Maggie was undaunted. “Then you are my godfather.”

Silence reigned. Slowly, Mortimer Cadogan, Esq. stepped into the patch of light that illumined the moted air about the girl, and looked her over. Maggie did the same, and noted his burning amber-colored eyes beneath bristling eyebrows, his firm mouth, rimmed with harsh lines, his strong nose, and his well-made suit of a very old style, covered by a Turkish dressing gown. A fearsome edifice he is, Maggie thought. Dear me.

“I am to care for you.” He spoke at last, retreating again into shadows, and continuing in a ringing voice, “I am your godfather. You are to live here. Go up these stairs, and down the first corridor you see. The room with the open door is for you. There is another room at the end of the hall – that is a sitting room, which you may also have. The kitchen is underneath the stairs. There are no servants- you may help yourself. You are the first to set foot through that door in many years. Do not disturb me, and you will be well cared for. Your mother is dead?”

Maggie's head was spinning, but she nodded. He cursed under his breath, and then asked, “Your things?”

Maggie managed to point to the gladstone. Her godfather picked it up and set it at her feet. “Good day, then.”

The door at the far end of the atrium slammed, and Maggie was left alone in the huge manor, standing in the dwindling puddle of light, her only belongings at her feet, and a dreary life, she feared, ahead of her. She had a sudden urge to sit down, and did so on her portmanteau, slowly turning completely around as she looked curiously about her. When her light had disappeared almost entirely, Maggie sighed, stood, and toted her case up the stairs, and down the first corridor she was in. There were many other corridors that branched off from the first, but Maggie resisted their interest, and set herself to settling into her room.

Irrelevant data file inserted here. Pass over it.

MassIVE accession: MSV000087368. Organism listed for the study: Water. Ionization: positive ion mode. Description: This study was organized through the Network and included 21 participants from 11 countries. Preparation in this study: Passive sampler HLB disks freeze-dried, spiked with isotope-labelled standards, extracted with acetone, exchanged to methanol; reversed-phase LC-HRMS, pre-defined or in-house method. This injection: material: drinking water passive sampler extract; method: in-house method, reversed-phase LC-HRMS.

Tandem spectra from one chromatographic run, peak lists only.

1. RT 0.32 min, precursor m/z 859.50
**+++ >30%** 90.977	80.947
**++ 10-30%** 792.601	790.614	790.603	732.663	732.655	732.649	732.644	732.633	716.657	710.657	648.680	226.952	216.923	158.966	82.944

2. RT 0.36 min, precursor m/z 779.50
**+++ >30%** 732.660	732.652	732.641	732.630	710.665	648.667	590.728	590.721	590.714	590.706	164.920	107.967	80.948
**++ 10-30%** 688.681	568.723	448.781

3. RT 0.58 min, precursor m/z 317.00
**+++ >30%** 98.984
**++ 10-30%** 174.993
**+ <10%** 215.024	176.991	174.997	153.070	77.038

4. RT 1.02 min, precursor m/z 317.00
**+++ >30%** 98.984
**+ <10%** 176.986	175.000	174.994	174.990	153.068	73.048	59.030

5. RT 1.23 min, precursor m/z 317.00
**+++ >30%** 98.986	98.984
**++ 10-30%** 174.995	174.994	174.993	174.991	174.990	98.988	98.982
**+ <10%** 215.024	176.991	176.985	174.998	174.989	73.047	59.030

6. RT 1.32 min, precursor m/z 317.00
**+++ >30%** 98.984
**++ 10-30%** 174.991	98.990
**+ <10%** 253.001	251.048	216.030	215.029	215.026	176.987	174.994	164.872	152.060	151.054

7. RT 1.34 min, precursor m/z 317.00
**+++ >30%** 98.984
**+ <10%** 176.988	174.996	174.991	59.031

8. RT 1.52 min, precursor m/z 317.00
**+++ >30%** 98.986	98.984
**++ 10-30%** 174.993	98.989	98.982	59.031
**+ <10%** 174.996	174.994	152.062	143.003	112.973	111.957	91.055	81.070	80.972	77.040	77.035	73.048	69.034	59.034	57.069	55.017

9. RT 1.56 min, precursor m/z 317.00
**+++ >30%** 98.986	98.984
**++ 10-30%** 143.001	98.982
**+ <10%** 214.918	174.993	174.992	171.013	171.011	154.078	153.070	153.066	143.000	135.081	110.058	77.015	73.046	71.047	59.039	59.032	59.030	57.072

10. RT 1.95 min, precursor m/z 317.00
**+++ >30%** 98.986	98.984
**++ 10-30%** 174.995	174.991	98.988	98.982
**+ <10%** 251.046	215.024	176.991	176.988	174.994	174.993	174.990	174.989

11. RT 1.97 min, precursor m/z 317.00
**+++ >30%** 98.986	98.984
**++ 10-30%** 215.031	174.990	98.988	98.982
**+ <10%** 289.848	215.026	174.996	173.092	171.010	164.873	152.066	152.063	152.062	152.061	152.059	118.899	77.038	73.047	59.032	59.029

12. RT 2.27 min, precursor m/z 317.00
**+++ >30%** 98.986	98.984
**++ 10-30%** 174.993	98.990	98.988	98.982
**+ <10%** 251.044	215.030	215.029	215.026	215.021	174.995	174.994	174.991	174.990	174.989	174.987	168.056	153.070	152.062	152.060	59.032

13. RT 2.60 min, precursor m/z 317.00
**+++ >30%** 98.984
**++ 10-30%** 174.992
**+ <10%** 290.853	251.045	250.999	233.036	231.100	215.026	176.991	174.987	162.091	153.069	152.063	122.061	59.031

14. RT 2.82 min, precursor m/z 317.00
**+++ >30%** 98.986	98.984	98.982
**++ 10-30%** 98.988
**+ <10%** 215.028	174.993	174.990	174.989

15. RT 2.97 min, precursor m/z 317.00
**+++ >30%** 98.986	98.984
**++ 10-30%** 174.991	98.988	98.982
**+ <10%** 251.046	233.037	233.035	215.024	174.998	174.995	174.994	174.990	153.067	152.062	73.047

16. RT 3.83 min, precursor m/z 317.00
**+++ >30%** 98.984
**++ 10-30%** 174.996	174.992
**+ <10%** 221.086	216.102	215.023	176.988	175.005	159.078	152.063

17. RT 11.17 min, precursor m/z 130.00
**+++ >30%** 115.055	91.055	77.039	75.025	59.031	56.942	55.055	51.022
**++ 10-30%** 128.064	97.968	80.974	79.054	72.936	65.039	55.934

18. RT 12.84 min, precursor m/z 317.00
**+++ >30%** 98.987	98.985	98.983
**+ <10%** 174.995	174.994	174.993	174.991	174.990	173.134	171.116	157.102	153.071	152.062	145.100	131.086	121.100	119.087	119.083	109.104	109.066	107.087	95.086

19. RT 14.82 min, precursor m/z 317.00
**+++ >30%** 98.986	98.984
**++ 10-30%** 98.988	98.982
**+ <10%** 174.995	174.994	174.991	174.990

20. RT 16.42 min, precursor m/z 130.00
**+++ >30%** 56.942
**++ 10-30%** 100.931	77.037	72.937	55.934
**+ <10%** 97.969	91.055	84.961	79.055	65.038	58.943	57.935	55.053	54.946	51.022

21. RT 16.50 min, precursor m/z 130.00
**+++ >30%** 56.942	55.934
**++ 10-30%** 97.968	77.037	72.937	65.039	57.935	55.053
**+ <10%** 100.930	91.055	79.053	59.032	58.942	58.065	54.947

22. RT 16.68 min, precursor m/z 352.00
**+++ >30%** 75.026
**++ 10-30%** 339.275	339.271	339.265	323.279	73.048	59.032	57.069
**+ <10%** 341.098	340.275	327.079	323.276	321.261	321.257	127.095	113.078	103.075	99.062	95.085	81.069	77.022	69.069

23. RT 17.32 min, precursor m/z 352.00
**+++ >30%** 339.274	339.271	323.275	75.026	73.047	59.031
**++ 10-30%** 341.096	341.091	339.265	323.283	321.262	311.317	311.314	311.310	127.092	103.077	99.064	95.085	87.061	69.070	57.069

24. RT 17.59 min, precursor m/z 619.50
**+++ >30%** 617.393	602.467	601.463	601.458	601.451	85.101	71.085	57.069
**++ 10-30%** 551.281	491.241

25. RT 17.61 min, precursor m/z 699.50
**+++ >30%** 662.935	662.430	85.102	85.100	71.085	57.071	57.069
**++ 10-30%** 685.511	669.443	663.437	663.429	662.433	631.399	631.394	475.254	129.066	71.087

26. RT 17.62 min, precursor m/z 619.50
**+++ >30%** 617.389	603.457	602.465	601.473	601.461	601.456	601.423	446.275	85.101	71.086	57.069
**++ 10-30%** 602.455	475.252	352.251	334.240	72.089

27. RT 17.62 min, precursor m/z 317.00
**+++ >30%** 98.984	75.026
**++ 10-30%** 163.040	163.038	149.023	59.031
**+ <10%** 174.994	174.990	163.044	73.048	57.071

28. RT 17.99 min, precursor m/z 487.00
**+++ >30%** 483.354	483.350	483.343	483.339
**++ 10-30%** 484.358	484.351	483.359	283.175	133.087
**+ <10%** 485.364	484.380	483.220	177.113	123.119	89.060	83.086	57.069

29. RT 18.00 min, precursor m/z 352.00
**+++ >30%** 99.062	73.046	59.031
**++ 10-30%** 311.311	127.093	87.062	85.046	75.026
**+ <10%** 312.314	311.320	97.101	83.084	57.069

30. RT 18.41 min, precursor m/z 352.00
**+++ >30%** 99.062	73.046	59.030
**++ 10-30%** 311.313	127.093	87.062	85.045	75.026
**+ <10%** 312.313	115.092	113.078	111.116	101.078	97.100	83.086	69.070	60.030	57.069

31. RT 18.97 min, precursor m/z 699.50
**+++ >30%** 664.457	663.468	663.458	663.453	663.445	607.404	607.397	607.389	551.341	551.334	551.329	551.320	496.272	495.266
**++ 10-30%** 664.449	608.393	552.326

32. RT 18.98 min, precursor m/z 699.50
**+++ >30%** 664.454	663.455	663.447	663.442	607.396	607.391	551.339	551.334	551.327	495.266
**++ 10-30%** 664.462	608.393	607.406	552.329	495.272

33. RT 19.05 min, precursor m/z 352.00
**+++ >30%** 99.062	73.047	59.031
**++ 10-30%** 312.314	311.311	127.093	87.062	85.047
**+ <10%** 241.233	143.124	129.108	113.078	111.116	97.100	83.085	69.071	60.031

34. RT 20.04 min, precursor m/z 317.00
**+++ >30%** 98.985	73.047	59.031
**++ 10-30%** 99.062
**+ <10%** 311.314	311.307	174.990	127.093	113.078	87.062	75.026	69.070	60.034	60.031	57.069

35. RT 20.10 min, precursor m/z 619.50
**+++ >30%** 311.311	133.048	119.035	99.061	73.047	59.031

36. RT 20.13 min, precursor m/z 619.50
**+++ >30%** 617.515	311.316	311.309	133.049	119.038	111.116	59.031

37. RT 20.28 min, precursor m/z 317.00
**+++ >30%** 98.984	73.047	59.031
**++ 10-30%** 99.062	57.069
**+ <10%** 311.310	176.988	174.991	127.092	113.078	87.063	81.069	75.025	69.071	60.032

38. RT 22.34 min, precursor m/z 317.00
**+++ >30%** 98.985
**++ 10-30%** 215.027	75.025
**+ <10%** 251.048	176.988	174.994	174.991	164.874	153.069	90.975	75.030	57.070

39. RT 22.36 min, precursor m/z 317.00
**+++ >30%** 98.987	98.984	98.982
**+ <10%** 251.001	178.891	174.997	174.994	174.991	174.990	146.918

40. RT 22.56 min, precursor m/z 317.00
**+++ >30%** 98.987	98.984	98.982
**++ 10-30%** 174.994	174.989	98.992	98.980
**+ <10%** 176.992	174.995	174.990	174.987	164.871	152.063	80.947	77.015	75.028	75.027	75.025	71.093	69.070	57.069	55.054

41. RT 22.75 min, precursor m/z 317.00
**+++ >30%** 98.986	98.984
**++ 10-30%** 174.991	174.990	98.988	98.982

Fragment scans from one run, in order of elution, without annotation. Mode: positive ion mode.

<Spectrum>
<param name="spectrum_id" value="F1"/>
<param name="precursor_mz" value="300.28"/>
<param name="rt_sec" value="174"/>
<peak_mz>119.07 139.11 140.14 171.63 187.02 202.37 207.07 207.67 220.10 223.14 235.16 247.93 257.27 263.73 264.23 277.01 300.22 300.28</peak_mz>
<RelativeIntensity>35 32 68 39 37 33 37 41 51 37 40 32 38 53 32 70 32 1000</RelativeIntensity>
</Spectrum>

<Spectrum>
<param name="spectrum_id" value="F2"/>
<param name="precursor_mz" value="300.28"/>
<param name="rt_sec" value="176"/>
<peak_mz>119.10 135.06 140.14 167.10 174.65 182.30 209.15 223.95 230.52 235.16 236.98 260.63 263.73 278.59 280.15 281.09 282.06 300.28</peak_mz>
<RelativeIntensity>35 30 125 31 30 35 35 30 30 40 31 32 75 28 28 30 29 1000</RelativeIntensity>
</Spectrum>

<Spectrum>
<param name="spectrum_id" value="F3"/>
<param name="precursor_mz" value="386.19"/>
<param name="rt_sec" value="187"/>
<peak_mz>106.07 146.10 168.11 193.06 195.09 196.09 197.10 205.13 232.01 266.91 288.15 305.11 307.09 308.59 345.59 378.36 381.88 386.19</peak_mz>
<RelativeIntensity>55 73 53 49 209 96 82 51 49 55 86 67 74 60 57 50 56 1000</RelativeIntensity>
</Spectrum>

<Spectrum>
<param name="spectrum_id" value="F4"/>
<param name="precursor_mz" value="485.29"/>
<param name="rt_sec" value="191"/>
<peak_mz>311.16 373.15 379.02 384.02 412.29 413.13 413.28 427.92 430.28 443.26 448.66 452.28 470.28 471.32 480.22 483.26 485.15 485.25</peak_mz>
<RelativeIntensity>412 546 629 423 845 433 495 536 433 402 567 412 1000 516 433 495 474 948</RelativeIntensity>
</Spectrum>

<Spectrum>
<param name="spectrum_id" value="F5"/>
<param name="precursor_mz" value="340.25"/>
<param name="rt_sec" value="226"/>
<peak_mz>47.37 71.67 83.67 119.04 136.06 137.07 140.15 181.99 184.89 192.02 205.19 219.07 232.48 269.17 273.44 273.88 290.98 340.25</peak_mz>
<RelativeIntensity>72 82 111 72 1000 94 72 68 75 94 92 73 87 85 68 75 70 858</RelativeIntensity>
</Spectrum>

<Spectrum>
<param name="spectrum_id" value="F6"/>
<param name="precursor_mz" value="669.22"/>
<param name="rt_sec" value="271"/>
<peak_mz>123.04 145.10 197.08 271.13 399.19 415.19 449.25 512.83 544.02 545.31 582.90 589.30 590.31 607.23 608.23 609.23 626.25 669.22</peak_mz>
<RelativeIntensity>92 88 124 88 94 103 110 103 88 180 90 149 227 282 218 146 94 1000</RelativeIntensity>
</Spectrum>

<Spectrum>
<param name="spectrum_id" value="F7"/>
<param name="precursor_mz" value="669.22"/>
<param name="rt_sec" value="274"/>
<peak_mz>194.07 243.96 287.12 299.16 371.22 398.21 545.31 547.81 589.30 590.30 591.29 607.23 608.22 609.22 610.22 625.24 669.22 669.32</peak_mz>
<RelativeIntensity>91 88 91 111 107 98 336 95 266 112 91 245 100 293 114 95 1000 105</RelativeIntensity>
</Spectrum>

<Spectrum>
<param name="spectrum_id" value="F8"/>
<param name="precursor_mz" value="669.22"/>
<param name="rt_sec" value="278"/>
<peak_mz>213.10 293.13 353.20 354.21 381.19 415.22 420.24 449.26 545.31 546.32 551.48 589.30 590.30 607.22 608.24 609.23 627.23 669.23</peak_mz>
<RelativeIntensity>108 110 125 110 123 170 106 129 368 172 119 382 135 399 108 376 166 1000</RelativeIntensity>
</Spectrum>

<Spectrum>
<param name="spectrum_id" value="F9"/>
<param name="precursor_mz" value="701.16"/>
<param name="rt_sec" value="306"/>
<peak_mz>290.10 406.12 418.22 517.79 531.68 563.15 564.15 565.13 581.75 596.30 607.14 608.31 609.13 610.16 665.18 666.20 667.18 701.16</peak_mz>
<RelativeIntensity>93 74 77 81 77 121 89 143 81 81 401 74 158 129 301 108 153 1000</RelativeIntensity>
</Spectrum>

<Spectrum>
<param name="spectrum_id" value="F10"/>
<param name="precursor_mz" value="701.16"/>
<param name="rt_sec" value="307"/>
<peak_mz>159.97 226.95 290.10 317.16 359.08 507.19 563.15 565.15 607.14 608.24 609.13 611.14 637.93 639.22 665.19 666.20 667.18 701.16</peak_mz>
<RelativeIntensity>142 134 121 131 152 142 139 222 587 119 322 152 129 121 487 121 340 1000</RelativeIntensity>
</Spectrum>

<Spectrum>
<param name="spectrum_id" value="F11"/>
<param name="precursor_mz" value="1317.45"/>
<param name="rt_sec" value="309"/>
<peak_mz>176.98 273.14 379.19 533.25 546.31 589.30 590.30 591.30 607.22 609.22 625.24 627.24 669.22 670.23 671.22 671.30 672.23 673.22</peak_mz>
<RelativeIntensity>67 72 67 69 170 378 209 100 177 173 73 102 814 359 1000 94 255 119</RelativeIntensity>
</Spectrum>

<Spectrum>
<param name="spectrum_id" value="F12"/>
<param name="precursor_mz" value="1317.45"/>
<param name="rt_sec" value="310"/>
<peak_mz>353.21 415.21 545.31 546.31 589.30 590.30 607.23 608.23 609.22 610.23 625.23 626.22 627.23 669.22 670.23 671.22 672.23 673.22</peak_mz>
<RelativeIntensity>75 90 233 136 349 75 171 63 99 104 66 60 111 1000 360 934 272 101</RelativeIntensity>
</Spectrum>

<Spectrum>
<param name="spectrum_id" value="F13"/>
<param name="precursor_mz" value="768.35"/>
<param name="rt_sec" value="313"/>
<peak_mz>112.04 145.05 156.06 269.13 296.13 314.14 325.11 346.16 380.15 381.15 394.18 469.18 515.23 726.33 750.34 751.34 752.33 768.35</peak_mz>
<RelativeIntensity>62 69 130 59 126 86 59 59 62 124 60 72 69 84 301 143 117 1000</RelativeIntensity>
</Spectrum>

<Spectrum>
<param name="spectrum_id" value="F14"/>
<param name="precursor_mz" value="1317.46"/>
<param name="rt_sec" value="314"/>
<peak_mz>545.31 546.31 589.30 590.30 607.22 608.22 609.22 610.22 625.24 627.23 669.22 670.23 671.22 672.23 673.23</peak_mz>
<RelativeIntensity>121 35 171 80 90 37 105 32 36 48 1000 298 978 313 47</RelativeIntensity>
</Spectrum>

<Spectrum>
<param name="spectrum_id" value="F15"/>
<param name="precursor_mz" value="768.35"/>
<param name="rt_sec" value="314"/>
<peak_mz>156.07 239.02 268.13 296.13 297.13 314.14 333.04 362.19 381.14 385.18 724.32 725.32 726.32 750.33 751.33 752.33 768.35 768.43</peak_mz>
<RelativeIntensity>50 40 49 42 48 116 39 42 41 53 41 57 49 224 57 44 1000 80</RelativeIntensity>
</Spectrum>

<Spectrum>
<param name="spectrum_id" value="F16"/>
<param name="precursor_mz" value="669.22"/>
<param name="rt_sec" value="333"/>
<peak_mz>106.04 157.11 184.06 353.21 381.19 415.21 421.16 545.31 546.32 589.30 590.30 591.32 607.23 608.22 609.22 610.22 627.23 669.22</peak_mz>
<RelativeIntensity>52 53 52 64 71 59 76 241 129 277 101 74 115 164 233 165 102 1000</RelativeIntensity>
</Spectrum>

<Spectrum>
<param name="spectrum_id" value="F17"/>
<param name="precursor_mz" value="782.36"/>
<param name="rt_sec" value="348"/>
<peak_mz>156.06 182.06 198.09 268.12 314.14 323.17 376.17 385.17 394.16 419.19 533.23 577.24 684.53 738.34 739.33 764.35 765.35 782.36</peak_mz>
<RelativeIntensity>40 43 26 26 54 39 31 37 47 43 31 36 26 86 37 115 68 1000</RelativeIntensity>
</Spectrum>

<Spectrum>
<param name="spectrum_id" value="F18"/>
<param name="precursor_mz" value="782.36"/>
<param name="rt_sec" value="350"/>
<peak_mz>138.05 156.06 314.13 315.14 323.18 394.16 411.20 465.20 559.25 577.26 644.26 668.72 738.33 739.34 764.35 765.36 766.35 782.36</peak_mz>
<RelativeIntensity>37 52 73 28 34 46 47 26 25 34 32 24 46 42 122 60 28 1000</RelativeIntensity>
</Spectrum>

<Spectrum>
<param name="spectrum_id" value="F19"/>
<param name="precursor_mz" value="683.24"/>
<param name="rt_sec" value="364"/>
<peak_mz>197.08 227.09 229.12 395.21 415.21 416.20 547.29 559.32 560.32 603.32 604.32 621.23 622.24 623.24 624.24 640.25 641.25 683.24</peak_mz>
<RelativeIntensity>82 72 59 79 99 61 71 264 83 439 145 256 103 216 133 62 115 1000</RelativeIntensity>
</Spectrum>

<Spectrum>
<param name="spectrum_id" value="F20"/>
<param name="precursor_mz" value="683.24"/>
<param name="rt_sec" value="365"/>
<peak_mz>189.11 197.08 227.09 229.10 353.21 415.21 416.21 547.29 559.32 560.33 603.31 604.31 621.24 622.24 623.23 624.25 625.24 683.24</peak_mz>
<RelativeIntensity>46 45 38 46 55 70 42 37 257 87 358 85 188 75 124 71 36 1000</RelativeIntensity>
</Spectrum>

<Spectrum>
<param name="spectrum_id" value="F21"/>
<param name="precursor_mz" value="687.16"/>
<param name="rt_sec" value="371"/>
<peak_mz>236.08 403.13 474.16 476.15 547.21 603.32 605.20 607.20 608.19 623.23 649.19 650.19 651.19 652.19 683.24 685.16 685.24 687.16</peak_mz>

Before her stood a huge curtained bedstead, at the end of which crouched a gigantic iron-bound trunk. She heaved open the lid and found it to be empty. Maggie removed her boots and stockings and placed them inside, shutting the trunk with a satisfying bang. She opened her case upon the bed and hung her clothes inside an ancient wardrobe that stood beside a window, and peered behind an oldfashioned Japanese paper dressing-screen that concealed a corner of the room. A clean-swept hearth with a box of wood stood by, should the night prove cold; her bare feet sunk noiselessly into a rich rug at her feet.

Maggie quickly crossed the room to set her small box of personal effects before a lovely dressing-table which was the only new-looking thing in the room. Stowing her empty luggage underneath the bed, Maggie retrieved her boots and stockings from the trunk, and on a sudden whim, clambered inside herself, lowering the lid shut. She blinked in the utter darkness, and then with a sigh, raised it again, climbed out, and put her stockings and boots back on. It was late, and she was very hungry. Godfather Cadogan had said to help herself... Maggie opened the door and looked out into the corridor.

There were candles in sconces on the walls, and finding a taper and matches in the drawer of her dressing table, Maggie set to lighting those just opposite her door and continuing down to the end of the hall, where there was a window. She looked out, but could discern but little, on account of there being a large tree just on the other side of the leaded panes of glass. Maggie decided, in order to make her amusement last, to explore the kitchen tonight, and reconnoitre the sitting room by daylight. She munched her cold supper of bread and cheese and sniffed a canister of tea, wishing she knew how to make her own, and resolving to teach herself on the morrow. Sit in a sitting room. Make a cup of tea. My what adventures awaited her, Maggie thought. Though not being given to gloom and outbursts of emotion, Maggie extinguished the lights and slipped into her nightshift. Then she climbed into the huge bed and sobbed herself to sleep.